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Oecologia

, Volume 174, Issue 2, pp 471–478 | Cite as

Radish introduction affects soil biota and has a positive impact on the growth of a native plant

Plant-microbe-animal interactions - Original research

Abstract

Introduced plants may out-compete natives by belowground allelopathic effects on soil communities including the symbionts of native plants. We tested for an allelopathic effect of an introduced crucifer, Raphanus sativus, on a common neighboring legume, Lupinus nanus, on the legume’s rhizobium affiliates, and on the broader soil community. In both field observations and a greenhouse experiment, we found that R. sativus decreased the density of nodules on L. nanus roots. However, in the greenhouse experiment, R. sativus soils only decreased the density of small, likely non-beneficial rhizobium nodules. In the same experiment, R. sativus soils decreased fungivorous nematode abundance, though there was no effect of R. sativus introduction on fungal density. In the greenhouse experiment, R. sativus soils had a net positive effect on L. nanus biomass. One explanation of this effect is that R. sativus introduction might alter the mutualistic/parasitic relationship between L. nanus and its rhizobial associates with a net benefit to L. nanus. Our results suggest that introduced brassicas can quickly alter belowground communities, but that the net effect of this on neighboring plants is not necessarily negative.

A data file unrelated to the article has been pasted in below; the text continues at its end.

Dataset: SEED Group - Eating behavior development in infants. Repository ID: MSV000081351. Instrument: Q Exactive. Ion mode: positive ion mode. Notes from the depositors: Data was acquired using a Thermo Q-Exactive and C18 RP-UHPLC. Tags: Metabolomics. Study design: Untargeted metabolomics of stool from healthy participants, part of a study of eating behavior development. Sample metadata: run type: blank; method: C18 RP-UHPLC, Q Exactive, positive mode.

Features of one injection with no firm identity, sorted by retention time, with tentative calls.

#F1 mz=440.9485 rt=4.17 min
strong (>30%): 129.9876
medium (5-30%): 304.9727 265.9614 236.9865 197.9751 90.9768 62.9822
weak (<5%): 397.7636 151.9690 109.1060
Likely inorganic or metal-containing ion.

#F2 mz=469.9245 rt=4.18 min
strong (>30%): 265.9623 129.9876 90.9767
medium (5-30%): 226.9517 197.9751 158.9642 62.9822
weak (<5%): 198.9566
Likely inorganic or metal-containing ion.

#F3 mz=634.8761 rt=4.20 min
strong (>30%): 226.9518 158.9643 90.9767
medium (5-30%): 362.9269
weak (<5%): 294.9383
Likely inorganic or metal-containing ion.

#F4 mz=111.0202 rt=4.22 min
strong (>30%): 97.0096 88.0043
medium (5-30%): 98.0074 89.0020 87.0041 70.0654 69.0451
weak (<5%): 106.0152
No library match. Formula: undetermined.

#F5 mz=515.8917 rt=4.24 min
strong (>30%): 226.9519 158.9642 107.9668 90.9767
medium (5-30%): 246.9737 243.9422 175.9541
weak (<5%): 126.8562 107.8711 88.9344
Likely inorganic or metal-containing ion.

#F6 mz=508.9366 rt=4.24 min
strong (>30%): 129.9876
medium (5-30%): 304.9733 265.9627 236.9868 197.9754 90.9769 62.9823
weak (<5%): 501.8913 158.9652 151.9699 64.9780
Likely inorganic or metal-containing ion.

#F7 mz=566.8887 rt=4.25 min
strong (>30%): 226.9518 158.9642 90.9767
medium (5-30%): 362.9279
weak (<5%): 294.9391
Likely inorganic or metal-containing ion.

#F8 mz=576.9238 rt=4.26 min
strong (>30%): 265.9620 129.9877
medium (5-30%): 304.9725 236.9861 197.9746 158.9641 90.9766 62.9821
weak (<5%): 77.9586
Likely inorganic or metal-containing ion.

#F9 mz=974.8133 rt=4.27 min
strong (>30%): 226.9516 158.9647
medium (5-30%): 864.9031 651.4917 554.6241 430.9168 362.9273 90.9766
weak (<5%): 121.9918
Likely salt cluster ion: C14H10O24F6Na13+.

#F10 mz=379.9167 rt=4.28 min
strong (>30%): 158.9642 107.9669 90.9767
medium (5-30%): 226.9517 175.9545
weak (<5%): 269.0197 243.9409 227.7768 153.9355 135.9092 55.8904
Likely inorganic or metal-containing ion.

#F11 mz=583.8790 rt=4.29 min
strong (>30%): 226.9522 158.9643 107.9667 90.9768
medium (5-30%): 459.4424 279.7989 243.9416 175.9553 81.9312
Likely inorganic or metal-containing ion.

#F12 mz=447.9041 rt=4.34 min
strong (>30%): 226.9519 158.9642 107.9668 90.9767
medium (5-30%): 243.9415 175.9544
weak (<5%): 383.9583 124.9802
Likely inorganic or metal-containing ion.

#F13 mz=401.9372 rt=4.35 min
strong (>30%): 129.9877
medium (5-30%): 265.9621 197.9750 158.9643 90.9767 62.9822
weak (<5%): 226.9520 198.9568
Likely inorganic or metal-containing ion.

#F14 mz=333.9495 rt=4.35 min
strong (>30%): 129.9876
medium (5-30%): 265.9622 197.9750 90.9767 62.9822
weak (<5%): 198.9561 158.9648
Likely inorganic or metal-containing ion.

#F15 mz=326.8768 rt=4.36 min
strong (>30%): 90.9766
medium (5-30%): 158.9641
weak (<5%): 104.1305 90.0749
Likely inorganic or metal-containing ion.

Keywords

Facilitation Allelopathy Indirect interaction Soil biota Belowground food web 

Notes

Acknowledgments

We would like to thank Jackie Sones and the Bodega Marine Reserve for help in the field as well as University of California, Davis greenhouse staff for greenhouse support. Rick Lankau provided useful discussion of allelopathy and brassicas at an early stage of this project. Ellen Simms, Stephanie Porter, and Allison Berry provided useful discussion on rhizobium-plant interactions. The manuscript was substantially improved after review by Rick Karban, Amanda Hodson, and Taraneh Emam. I. S. P. was funded by a National Science Foundation-Graduate Research Fellowship Program grant during the course of this study. The experiments comply with the current laws of the United States.

Supplementary material

442_2013_2779_MOESM1_ESM.doc (1.3 mb)
Supplementary material 1 (DOC 1306 kb)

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Copyright information

© Springer-Verlag Berlin Heidelberg 2013

Authors and Affiliations

  • Ian S. Pearse
    • 1
    • 2
  • Justin L. Bastow
    • 3
  • Alia Tsang
    • 1
  1. 1.Department of EntomologyUniversity of California, DavisDavisUSA
  2. 2.Laboratory of OrnithologyCornell UniversityIthacaUSA
  3. 3.Department of BiologyEastern Washington UniversityCheneyUSA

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